It doesn't really depend on the day but it does depend on the degree of planning that goes into the portraits. With successful pros, these points are an absolute necessity. If you are an amateur just taking a candid shot, then it is a different story but you would still want the shot to be as good as possible.

    As far as flash use is concerned, I said to avoid it, unless you really know how to use it well. Realistically, I see a lot of flash use in portraits that drastically cools the colour temperature and washes out the skin in various areas of the face. If you can use flash while minimizing its negative effects then of course, use it.

    Cameron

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    Of course it does matter on the day, you have to shoot within the environment, yes I agree the shot wants to be as good as possible, but for your example suggestions of farm, field etc. how can you not rule out the fact of weather conditions, plus the subject could be feeling rough (believe me I have had this) and no matter of how many posing suggestions the image just doesn't work. The shoot on eye level with kids I don't abide to as kids run around and may stop and give you that certain look you just can't capture when sitting them down and saying smile please, some of my best work has come this way and if you think I can only do candid work then fine, it works for me and all my clients!
    Darren.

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    Quote Originally Posted by Dazzaone View Post
    Of course it does matter on the day, you have to shoot within the environment, yes I agree the shot wants to be as good as possible, but for your example suggestions of farm, field etc. how can you not rule out the fact of weather conditions, plus the subject could be feeling rough (believe me I have had this) and no matter of how many posing suggestions the image just doesn't work. The shoot on eye level with kids I don't abide to as kids run around and may stop and give you that certain look you just can't capture when sitting them down and saying smile please, some of my best work has come this way and if you think I can only do candid work then fine, it works for me and all my clients!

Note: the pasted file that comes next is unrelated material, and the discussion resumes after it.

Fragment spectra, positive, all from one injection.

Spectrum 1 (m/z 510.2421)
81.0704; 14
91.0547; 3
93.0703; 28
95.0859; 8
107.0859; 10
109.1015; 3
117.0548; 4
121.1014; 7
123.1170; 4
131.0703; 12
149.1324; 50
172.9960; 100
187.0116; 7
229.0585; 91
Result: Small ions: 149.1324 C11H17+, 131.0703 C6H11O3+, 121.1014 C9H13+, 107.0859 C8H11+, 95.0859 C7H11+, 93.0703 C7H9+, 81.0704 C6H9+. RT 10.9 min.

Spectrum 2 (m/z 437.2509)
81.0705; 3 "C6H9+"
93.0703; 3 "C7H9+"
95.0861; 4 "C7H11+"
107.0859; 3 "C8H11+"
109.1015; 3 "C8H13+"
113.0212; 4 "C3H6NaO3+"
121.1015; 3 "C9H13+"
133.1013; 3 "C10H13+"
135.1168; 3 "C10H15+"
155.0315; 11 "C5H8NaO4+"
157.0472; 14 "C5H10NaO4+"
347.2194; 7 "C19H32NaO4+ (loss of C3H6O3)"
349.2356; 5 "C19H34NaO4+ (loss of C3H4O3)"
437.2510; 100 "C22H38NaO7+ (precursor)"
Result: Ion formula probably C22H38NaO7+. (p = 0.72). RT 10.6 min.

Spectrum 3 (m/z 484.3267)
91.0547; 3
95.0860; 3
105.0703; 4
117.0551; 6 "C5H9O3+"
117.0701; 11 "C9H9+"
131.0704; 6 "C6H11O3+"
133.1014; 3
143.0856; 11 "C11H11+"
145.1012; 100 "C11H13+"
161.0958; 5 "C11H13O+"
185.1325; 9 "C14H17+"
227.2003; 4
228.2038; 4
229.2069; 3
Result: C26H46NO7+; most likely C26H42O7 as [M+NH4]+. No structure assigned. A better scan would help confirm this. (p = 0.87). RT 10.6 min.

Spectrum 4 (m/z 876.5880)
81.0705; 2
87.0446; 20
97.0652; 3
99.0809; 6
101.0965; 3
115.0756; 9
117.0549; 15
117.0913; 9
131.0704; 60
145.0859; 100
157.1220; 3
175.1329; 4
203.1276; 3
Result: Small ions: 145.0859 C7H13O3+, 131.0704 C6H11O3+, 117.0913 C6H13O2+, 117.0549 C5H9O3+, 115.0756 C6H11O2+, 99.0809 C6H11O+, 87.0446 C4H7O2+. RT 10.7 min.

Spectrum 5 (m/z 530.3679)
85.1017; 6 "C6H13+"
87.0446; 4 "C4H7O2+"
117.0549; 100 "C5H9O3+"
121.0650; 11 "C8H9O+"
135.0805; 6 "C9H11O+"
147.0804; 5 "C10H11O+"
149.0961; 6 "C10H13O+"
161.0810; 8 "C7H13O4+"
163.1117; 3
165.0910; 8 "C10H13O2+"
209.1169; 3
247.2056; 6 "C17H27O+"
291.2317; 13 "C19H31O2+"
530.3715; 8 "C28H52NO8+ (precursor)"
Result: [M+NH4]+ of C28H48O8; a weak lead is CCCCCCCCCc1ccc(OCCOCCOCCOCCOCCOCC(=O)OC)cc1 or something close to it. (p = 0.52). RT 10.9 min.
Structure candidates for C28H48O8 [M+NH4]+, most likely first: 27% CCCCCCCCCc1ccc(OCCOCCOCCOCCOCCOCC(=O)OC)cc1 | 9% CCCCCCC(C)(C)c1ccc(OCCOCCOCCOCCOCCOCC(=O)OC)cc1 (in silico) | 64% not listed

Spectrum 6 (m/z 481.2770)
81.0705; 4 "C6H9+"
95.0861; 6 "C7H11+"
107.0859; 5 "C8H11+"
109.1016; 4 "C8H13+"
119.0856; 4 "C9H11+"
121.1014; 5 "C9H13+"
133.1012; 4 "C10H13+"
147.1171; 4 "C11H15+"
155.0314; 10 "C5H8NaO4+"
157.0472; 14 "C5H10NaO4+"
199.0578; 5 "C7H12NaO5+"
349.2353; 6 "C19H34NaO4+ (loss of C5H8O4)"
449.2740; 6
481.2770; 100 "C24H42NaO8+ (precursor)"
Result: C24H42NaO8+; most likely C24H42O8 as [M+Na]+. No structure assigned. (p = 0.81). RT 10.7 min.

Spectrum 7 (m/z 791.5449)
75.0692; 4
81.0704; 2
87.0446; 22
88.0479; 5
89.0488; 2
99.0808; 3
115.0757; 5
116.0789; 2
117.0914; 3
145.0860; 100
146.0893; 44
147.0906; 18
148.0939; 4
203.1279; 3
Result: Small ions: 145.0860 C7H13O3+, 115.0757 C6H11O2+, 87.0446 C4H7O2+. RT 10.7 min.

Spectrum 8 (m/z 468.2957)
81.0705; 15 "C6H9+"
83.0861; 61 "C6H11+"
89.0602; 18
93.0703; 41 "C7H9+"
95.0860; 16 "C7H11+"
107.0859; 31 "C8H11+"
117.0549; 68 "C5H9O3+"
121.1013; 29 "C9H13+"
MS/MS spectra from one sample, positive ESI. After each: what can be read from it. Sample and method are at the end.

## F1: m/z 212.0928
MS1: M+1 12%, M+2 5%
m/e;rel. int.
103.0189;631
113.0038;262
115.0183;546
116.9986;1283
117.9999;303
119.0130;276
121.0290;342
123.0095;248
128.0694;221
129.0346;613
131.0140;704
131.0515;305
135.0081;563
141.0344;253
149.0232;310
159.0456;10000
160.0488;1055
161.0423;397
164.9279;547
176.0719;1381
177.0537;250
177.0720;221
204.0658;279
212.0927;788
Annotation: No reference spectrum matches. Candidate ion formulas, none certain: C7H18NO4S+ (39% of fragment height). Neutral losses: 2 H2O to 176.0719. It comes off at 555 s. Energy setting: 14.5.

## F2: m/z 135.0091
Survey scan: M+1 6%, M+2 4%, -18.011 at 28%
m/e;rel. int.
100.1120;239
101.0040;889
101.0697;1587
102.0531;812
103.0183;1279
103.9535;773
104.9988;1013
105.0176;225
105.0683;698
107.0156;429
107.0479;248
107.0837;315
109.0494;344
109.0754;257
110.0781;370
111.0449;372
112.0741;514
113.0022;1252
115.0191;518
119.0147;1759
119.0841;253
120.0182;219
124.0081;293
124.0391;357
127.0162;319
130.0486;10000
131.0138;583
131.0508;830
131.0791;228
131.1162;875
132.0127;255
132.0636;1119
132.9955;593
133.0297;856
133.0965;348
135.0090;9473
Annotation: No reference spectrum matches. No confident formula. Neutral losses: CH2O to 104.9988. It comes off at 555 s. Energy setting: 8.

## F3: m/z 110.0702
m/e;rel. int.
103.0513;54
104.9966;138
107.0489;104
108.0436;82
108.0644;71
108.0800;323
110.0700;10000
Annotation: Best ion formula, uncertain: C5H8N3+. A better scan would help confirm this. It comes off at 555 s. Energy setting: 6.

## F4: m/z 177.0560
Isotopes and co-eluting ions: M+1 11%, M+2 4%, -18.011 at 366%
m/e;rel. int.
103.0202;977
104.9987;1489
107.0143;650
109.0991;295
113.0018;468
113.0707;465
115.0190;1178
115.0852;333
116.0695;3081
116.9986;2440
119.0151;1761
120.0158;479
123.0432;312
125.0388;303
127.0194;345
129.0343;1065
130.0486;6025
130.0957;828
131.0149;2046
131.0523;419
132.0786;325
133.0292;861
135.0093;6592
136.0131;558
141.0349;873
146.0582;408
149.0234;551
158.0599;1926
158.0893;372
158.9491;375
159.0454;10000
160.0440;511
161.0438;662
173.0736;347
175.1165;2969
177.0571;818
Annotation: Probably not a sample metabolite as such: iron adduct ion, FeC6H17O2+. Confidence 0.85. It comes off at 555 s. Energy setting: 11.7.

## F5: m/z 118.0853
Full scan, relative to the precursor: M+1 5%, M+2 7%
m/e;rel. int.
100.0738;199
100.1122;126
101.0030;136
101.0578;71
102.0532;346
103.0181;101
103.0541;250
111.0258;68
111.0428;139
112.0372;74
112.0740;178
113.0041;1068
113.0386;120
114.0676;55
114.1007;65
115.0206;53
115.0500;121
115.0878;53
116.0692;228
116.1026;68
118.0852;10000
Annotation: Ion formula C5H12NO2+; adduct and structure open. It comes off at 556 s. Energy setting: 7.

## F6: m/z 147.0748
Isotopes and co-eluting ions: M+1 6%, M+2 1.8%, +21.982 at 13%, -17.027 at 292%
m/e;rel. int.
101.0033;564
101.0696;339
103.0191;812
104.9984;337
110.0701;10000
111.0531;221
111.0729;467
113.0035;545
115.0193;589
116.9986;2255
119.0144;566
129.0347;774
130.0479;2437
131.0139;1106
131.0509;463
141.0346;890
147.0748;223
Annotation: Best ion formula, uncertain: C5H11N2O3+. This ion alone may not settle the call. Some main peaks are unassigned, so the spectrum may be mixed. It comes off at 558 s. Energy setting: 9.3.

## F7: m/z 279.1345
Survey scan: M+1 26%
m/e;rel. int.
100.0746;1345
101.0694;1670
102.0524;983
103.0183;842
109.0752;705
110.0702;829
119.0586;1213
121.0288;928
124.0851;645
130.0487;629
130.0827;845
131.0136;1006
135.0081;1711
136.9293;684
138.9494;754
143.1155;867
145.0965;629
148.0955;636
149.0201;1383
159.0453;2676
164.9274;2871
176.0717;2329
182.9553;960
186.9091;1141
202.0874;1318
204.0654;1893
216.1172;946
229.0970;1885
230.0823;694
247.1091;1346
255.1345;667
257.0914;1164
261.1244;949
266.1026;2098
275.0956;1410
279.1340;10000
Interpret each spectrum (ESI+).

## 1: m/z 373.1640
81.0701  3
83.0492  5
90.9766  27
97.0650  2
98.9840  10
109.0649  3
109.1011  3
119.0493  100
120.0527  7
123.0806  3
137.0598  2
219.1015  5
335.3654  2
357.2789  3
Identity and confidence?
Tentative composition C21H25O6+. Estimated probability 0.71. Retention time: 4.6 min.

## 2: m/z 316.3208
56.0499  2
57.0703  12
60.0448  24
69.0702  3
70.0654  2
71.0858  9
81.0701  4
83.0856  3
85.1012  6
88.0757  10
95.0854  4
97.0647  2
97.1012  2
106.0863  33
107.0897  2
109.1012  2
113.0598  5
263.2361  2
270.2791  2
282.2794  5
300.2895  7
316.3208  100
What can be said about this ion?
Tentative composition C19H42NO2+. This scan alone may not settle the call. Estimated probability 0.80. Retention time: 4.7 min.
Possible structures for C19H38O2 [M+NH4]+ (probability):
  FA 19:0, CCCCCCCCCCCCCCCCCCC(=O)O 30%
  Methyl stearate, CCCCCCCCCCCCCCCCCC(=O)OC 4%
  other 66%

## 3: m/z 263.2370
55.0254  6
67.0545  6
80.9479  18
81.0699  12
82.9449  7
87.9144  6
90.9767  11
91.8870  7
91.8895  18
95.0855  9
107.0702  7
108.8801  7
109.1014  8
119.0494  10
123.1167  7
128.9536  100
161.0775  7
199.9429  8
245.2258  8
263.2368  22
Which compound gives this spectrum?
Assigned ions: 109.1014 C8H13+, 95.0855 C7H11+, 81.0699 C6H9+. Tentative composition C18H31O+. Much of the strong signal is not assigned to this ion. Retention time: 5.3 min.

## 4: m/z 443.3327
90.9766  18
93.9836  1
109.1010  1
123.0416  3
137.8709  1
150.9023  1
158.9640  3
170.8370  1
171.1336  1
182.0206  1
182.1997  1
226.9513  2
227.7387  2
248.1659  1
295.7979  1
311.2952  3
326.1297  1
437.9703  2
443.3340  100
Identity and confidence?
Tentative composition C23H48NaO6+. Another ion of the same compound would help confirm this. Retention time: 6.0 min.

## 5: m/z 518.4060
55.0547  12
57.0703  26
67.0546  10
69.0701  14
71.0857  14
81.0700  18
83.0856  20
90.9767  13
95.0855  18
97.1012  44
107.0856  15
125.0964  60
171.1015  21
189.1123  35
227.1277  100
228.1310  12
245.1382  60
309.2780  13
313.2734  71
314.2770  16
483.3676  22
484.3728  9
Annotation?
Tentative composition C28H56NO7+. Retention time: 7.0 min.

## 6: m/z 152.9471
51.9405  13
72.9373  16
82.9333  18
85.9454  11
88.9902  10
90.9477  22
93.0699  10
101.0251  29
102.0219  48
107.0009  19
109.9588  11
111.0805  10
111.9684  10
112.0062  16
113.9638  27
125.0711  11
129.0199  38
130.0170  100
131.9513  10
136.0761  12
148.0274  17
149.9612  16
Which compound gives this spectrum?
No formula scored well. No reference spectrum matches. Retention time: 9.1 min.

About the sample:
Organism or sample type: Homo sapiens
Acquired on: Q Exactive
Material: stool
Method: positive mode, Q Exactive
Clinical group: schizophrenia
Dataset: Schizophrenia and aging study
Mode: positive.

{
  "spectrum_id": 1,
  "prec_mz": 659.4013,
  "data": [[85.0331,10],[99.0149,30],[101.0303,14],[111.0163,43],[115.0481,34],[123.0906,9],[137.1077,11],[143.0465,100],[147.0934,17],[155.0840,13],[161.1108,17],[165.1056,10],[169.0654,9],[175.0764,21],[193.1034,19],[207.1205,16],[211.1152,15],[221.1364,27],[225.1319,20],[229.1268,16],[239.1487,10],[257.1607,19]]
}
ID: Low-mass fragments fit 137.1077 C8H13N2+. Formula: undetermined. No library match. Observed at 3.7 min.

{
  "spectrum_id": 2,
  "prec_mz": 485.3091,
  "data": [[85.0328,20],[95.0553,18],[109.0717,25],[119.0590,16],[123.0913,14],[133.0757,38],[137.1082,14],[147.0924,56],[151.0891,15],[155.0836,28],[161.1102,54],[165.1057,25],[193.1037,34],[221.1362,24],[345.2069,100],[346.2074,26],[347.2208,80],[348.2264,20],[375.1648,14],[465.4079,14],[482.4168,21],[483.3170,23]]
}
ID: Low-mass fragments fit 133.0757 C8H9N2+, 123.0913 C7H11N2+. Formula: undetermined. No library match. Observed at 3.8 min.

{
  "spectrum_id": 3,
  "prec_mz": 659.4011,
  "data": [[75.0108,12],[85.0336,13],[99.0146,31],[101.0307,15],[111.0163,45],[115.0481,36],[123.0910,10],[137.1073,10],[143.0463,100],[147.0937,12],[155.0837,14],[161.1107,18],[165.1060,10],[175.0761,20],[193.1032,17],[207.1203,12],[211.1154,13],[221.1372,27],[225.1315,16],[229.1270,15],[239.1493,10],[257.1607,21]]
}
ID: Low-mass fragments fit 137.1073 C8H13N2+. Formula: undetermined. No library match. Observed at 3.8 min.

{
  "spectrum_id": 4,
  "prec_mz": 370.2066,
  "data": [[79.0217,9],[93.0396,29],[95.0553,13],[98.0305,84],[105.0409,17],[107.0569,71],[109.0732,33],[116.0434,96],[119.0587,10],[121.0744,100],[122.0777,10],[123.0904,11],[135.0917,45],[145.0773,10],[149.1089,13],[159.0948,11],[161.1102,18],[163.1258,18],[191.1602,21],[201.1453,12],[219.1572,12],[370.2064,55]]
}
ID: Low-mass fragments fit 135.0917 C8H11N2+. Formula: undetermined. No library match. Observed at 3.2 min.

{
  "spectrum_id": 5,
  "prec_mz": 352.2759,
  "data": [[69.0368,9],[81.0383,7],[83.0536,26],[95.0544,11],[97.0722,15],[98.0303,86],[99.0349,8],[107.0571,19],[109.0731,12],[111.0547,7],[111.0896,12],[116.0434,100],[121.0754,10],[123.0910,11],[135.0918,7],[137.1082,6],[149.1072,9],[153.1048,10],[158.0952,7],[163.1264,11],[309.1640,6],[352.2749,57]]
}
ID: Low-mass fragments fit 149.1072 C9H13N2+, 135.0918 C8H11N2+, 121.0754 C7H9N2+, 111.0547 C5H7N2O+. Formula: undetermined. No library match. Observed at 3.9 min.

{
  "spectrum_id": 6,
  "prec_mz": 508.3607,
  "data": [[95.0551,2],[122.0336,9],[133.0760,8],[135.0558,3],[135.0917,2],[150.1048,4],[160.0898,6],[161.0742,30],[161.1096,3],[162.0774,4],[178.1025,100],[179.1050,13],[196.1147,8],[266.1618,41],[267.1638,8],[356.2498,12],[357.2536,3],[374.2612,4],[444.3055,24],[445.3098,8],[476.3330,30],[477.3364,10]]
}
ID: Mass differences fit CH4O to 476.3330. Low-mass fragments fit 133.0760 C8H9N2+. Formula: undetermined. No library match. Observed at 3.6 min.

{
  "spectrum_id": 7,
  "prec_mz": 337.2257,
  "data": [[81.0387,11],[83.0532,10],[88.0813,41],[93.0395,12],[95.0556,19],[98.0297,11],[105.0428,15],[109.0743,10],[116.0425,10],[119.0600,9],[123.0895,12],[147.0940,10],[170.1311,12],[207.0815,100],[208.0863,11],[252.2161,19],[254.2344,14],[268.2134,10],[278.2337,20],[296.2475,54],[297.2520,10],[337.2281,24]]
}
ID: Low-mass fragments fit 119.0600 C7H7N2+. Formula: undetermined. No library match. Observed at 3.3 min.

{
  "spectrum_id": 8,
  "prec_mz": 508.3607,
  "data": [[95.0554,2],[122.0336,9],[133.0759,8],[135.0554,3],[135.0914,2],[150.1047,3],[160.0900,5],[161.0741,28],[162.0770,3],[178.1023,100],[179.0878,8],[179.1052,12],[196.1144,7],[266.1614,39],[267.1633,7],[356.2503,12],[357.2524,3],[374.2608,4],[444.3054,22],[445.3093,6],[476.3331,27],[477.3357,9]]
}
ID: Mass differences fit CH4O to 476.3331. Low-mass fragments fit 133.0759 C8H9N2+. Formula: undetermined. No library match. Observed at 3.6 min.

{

Darren.
    Choose the clothes, then choose the environment. If rain is forecast, then get the rain gear on the subject and get creative outside or move inside. If it is kids, then crawl around with them on the floor while they are building things or playing with toys. A 2.8 200mm prime will blur out a background pretty well and a 28mm wide angle prime will allow a photographer to move fairly close without distortion as long as you are careful with angles. A gold reflector will both reflect light and warm up a shot on a cloudy day, assuming the activity is in one area. If not there is always a software gold reflector that works well in post. As to posing, I mean with teens or older although there are always a few of the younger set who have the natural look.

    As to candid work, it depends on your definition. For some, candid work means nothing more than getting the subject in the frame and that can result in pretty poor quality or poor composition. For others it means picking the ideal location, pre-planning your lens use and other accessories, and pre-setting your cameras. It may also mean looking for certain shot possibilities.

    Of course, if you subject is having a very bad day or you are, then you need to decide whether it is worthwhile to continue or re-schedule.

    Cameron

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    Cameron... I need to see your work!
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    Quote Originally Posted by Dazzaone View Post
    Cameron... I need to see your work!
    Well, only my casual stuff goes on the Internet. Rights are an issue when you work for organizations and/or on salary. To complicate things further, in Canada, the owner of the equipment, owns the copyright to the photos taken with it but when several levels of budget are involved for purchasing, it becomes a legal question of WHO owns the equipment and therefore WHO owns the copyright.

    Cameron